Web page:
27 May 2009 The United Nations has downgraded its economic forecast for 2009, from an already pessimistic estimate made five months ago, and said the poorest countries would be hit the hardest.
“The world economy is expected to shrink by 2.6 per cent in 2009, down from a decline by 0.5 per cent according to the pessimistic scenario of the forecast presented in January,” according to a press release on the mid-year report “World Economic Situation and Prospects 2009,” by the UN Department of Economic and Social Affairs (DESA).
Rob Vos, Director of DESA’s Development Policy and Analysis Division, told a news conference in New York, “We are less sanguine than some observers about possible green shoots emerging. If they are there they don’t give much sign of being spring time. It is still very wintry landscape.”
With its increasing impact both in scope and depth worldwide, the global financial crisis poses a significant threat to world economic and social development, including the fulfilment of the Millennium Development Goals and other internationally agreed development goals, according to DESA.
Although the crisis originated in developed countries, “it is now evident that developing countries are being hit disproportionately hard through capital reversals, rising borrowing costs, collapsing world trade and commodity prices, and subsiding remittance flows,” it stated.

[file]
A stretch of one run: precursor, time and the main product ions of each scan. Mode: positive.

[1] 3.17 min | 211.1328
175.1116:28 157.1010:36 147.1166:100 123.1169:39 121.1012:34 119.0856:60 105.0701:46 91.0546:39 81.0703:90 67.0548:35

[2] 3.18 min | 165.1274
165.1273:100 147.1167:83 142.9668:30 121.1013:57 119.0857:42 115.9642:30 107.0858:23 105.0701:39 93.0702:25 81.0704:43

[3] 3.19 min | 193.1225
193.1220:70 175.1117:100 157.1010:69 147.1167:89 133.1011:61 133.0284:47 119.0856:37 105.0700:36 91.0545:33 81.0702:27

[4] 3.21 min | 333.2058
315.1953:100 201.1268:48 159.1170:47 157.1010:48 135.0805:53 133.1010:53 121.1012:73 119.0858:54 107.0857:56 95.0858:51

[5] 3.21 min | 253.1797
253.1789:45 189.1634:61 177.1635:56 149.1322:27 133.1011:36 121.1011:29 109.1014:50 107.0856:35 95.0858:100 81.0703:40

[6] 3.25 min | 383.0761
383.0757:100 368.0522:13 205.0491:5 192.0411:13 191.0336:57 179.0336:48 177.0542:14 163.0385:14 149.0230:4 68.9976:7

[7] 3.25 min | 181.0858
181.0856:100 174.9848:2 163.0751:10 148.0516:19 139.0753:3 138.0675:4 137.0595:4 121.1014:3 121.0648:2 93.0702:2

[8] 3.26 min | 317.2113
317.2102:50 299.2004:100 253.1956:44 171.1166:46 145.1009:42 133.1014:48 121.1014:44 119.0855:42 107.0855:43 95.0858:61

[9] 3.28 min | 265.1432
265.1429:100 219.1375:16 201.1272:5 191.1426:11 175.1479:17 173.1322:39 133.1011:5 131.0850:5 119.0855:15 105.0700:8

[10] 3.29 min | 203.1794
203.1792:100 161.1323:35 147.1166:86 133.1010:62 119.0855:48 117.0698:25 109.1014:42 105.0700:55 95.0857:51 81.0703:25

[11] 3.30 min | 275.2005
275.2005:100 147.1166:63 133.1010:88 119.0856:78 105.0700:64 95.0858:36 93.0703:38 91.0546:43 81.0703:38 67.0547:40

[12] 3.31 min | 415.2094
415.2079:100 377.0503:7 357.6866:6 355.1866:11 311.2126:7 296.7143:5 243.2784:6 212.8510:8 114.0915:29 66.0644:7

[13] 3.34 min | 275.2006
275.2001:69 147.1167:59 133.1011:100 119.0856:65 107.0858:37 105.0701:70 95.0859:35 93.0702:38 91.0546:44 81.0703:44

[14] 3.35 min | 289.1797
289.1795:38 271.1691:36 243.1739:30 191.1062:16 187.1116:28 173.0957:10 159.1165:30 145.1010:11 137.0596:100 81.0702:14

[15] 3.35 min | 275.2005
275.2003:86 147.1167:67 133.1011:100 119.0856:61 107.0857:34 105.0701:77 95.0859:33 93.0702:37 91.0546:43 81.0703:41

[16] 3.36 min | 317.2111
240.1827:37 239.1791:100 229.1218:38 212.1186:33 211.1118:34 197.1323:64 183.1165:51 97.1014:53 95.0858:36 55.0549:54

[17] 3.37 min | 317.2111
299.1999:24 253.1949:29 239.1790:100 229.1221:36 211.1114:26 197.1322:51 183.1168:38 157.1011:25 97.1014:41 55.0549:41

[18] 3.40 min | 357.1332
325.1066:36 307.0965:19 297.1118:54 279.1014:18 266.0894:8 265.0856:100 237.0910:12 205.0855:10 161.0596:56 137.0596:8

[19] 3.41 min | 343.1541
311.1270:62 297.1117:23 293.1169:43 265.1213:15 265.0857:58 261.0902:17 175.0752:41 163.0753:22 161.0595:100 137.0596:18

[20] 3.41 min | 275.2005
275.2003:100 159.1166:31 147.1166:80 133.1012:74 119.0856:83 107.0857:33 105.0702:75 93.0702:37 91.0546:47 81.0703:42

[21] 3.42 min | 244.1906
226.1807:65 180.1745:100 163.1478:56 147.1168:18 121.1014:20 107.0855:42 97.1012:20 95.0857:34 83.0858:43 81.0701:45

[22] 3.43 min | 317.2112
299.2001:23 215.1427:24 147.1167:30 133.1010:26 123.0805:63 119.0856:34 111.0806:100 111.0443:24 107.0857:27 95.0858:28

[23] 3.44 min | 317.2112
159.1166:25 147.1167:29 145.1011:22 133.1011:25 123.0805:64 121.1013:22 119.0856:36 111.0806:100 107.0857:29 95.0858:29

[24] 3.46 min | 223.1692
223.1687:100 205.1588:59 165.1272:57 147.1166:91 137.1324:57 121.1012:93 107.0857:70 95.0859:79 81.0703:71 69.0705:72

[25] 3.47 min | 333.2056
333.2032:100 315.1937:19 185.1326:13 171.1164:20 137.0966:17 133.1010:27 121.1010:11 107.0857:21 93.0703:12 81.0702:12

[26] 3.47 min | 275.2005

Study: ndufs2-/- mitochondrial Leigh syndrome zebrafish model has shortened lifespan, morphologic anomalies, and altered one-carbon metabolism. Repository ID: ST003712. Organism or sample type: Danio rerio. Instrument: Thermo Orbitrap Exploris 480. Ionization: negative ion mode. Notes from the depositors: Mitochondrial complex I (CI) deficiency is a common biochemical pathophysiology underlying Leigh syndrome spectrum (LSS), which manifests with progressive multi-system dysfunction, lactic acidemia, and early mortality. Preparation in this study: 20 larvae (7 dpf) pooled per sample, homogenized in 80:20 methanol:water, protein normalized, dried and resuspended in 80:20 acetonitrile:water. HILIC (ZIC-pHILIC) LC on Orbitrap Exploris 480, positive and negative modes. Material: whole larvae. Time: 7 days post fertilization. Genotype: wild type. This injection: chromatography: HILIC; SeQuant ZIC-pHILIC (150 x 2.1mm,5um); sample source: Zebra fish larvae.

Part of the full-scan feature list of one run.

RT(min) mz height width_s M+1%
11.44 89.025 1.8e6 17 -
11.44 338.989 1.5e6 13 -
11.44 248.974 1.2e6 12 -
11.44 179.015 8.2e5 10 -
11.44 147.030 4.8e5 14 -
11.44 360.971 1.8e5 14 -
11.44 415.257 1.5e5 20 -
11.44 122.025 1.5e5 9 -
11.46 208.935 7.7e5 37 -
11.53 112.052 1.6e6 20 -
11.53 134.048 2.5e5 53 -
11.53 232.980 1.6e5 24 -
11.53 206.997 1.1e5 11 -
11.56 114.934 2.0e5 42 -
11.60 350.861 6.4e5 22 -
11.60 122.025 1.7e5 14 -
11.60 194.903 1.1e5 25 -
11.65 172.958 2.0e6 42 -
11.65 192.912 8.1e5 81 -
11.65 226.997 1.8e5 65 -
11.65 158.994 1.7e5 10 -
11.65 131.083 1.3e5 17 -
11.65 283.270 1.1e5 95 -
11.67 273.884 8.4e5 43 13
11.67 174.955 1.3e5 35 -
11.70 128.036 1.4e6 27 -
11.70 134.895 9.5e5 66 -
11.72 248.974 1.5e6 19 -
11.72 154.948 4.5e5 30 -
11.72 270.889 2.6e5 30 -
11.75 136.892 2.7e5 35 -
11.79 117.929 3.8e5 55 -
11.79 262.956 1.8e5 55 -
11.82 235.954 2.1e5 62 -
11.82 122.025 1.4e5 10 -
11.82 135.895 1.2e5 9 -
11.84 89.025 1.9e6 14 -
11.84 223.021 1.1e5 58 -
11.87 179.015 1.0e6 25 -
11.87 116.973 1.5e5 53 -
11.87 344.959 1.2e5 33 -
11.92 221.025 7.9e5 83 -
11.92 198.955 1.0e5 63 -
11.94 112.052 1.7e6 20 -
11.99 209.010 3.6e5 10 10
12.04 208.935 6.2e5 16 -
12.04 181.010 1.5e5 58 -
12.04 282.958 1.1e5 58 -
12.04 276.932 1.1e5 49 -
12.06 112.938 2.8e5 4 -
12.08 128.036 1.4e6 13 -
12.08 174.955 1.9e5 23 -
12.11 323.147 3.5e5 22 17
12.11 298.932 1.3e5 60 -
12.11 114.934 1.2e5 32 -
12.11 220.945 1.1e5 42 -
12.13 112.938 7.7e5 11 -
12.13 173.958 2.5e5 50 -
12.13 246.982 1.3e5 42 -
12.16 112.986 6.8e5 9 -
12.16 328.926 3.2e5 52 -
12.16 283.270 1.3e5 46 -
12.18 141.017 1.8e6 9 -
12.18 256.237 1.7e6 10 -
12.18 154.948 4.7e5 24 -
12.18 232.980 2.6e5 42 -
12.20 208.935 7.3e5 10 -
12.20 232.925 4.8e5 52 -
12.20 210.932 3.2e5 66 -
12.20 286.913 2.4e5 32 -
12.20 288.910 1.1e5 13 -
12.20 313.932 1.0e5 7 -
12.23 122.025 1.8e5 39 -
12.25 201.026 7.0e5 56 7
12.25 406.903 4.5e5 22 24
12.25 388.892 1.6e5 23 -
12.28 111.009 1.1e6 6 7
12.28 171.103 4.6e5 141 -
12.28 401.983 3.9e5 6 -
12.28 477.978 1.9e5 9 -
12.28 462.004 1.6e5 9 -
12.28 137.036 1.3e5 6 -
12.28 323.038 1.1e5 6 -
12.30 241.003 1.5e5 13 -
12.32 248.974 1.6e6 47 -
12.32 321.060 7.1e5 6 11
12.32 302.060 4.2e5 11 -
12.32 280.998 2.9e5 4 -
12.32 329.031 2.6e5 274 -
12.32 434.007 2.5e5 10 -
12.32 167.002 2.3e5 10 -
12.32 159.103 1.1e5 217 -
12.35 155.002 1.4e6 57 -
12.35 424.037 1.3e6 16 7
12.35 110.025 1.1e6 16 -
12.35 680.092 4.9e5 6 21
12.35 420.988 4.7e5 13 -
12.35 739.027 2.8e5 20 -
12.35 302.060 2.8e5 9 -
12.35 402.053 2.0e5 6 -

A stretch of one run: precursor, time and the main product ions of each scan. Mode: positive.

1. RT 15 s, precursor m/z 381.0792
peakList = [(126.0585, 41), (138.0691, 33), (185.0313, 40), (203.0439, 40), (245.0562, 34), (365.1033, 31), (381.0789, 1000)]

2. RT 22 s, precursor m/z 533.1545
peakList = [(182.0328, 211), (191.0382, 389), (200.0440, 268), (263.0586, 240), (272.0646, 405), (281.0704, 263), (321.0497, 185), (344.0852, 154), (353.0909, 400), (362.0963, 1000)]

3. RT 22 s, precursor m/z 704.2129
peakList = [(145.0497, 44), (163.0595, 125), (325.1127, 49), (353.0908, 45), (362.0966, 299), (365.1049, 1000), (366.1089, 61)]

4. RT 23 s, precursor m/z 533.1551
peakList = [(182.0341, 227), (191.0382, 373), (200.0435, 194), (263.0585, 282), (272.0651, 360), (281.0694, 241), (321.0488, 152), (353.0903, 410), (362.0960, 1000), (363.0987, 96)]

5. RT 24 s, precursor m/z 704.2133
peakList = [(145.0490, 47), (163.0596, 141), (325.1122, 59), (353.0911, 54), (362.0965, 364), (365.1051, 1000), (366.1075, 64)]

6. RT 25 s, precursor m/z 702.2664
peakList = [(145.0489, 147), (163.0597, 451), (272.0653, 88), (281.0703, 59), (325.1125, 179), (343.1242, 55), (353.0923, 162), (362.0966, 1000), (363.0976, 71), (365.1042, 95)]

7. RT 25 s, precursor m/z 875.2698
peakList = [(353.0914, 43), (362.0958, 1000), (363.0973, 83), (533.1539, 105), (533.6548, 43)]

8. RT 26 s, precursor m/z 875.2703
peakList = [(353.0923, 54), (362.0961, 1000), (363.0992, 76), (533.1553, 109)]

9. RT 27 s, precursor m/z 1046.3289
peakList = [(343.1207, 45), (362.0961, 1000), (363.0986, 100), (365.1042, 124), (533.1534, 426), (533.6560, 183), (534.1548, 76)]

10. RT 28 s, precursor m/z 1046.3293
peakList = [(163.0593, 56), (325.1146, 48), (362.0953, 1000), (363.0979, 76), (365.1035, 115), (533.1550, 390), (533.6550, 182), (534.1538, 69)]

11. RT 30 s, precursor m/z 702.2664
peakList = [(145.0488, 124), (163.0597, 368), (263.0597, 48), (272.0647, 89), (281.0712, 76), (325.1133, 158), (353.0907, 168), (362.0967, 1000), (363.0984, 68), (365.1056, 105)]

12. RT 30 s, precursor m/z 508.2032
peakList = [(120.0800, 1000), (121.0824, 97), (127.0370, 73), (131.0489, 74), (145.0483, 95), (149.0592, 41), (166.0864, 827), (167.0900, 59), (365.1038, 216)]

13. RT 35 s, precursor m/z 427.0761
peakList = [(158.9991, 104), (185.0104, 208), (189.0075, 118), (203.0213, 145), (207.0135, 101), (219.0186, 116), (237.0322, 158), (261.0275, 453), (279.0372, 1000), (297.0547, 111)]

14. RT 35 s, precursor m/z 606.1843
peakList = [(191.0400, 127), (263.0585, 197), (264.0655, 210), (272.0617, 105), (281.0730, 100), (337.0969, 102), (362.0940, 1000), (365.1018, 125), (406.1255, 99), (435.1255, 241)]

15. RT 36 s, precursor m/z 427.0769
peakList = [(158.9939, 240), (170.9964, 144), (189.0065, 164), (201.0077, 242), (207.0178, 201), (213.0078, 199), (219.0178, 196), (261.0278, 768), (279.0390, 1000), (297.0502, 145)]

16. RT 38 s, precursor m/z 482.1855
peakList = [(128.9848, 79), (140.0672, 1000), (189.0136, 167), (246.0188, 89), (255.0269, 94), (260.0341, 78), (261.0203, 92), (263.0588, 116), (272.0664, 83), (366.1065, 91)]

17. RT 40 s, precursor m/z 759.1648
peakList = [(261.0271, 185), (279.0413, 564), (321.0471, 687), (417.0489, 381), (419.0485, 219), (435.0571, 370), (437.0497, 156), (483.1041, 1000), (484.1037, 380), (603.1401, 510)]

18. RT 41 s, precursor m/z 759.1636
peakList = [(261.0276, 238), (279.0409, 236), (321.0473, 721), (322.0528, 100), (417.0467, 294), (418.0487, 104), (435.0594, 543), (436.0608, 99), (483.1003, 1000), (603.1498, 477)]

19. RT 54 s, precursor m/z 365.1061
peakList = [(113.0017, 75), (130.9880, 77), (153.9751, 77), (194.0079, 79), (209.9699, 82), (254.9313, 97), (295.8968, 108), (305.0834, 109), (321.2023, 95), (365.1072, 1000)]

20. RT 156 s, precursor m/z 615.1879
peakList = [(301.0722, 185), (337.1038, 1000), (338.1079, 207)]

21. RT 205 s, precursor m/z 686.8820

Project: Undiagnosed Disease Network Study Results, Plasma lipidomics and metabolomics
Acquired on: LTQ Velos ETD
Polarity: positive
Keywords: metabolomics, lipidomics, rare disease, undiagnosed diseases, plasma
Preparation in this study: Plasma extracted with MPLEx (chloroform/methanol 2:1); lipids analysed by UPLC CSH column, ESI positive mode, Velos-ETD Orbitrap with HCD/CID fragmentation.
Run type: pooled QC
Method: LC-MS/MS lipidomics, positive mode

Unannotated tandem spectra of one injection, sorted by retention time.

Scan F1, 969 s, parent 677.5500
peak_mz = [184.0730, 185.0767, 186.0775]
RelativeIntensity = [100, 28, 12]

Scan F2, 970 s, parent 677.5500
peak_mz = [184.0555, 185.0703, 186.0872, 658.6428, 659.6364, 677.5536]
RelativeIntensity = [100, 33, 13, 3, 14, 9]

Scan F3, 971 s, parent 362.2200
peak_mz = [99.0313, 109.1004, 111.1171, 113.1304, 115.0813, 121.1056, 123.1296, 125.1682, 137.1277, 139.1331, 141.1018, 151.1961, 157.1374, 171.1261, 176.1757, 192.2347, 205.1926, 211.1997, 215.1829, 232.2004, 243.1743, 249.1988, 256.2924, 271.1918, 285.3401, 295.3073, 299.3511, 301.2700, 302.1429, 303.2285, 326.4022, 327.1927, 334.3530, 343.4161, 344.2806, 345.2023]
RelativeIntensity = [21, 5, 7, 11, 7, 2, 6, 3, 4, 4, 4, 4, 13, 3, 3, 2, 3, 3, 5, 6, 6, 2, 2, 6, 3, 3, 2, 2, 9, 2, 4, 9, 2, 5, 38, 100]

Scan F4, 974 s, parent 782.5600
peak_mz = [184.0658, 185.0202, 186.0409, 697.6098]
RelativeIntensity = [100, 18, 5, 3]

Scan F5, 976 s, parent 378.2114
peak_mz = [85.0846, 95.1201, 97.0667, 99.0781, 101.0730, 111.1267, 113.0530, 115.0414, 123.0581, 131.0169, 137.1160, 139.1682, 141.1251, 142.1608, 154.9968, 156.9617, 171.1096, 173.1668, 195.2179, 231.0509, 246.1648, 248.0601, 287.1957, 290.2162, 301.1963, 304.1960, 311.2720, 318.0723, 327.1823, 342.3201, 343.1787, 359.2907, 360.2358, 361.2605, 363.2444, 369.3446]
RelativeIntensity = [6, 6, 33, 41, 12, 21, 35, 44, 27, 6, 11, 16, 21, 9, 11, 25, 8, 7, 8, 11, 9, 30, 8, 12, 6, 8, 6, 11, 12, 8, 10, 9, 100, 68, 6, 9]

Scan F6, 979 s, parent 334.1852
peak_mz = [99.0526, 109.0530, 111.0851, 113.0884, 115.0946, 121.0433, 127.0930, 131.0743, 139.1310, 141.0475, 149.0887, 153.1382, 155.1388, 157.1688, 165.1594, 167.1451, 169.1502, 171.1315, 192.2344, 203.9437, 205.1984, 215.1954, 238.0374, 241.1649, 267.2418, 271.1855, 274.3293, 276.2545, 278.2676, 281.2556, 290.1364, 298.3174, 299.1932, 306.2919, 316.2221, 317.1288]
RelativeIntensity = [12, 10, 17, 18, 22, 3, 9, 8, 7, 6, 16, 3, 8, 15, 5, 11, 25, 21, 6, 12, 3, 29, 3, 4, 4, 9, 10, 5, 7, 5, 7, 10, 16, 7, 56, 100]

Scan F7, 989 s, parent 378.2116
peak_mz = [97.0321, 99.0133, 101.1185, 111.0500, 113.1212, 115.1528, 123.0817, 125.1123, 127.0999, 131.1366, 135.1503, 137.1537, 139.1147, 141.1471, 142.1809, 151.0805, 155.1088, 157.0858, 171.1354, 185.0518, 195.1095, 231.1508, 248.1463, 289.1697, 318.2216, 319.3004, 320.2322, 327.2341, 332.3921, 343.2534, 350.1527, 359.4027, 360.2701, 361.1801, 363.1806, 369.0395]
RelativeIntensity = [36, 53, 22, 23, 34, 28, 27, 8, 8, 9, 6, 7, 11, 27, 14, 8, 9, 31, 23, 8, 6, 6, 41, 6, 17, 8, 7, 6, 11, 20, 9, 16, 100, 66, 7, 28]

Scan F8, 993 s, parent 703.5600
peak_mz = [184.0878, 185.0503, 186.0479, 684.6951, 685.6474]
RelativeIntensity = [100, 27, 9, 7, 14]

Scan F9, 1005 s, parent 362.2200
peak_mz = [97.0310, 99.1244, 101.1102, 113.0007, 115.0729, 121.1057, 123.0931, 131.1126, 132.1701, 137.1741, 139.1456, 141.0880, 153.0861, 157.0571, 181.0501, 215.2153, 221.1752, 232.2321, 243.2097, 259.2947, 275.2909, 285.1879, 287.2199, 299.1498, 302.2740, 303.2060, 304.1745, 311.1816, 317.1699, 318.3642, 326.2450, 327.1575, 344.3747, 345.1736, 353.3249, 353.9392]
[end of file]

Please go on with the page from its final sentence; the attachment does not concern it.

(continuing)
During the first quarter of this year, world trade dwindled at a “dramatic” annual rate of more than 40 per cent, with the deepest impact felt by the exporting countries of Asia.
Growth in Africa’s gross domestic product (GDP) is expected to slow to 0.9 per cent, down from 4.9 per cent in 2008. South American economies are expected to shrink by almost one per cent on average in 2009, while Mexico and the Central American economies are projected to fall by more than 4 per cent.
The report estimated that between 73 and 105 million more people will remain poor or fall into poverty in comparison with a situation in which pre-crisis growth would have continued.
“Most of this setback will be felt in East and South Asia, with between 56 and 80 million people likely to be affected, of whom about half are in India. The crisis could keep 12 to 16 million more people in poverty in Africa and another 4 million in Latin America and the Caribbean,” it said.
The report added that at present the stimulus is very unbalanced. “Eighty per cent of the stimulus is concentrated in developed countries, while most developing countries lack the fiscal space to provide social protection and counteract the consequences of the crisis.
“In a more balanced global response, about $500 billion in additional development finance would be made available for countercyclical responses by developing countries.”
The report predicted that with a coordinated, development-oriented policy scenario, the world economy would recover to an annual growth of 4-5 per cent in 2010-2015, led by a robust growth of 7 per cent per year in developing countries. This is in contrast to the uncoordinated scenario in which developing countries would recover at only half that rate,” DESA said.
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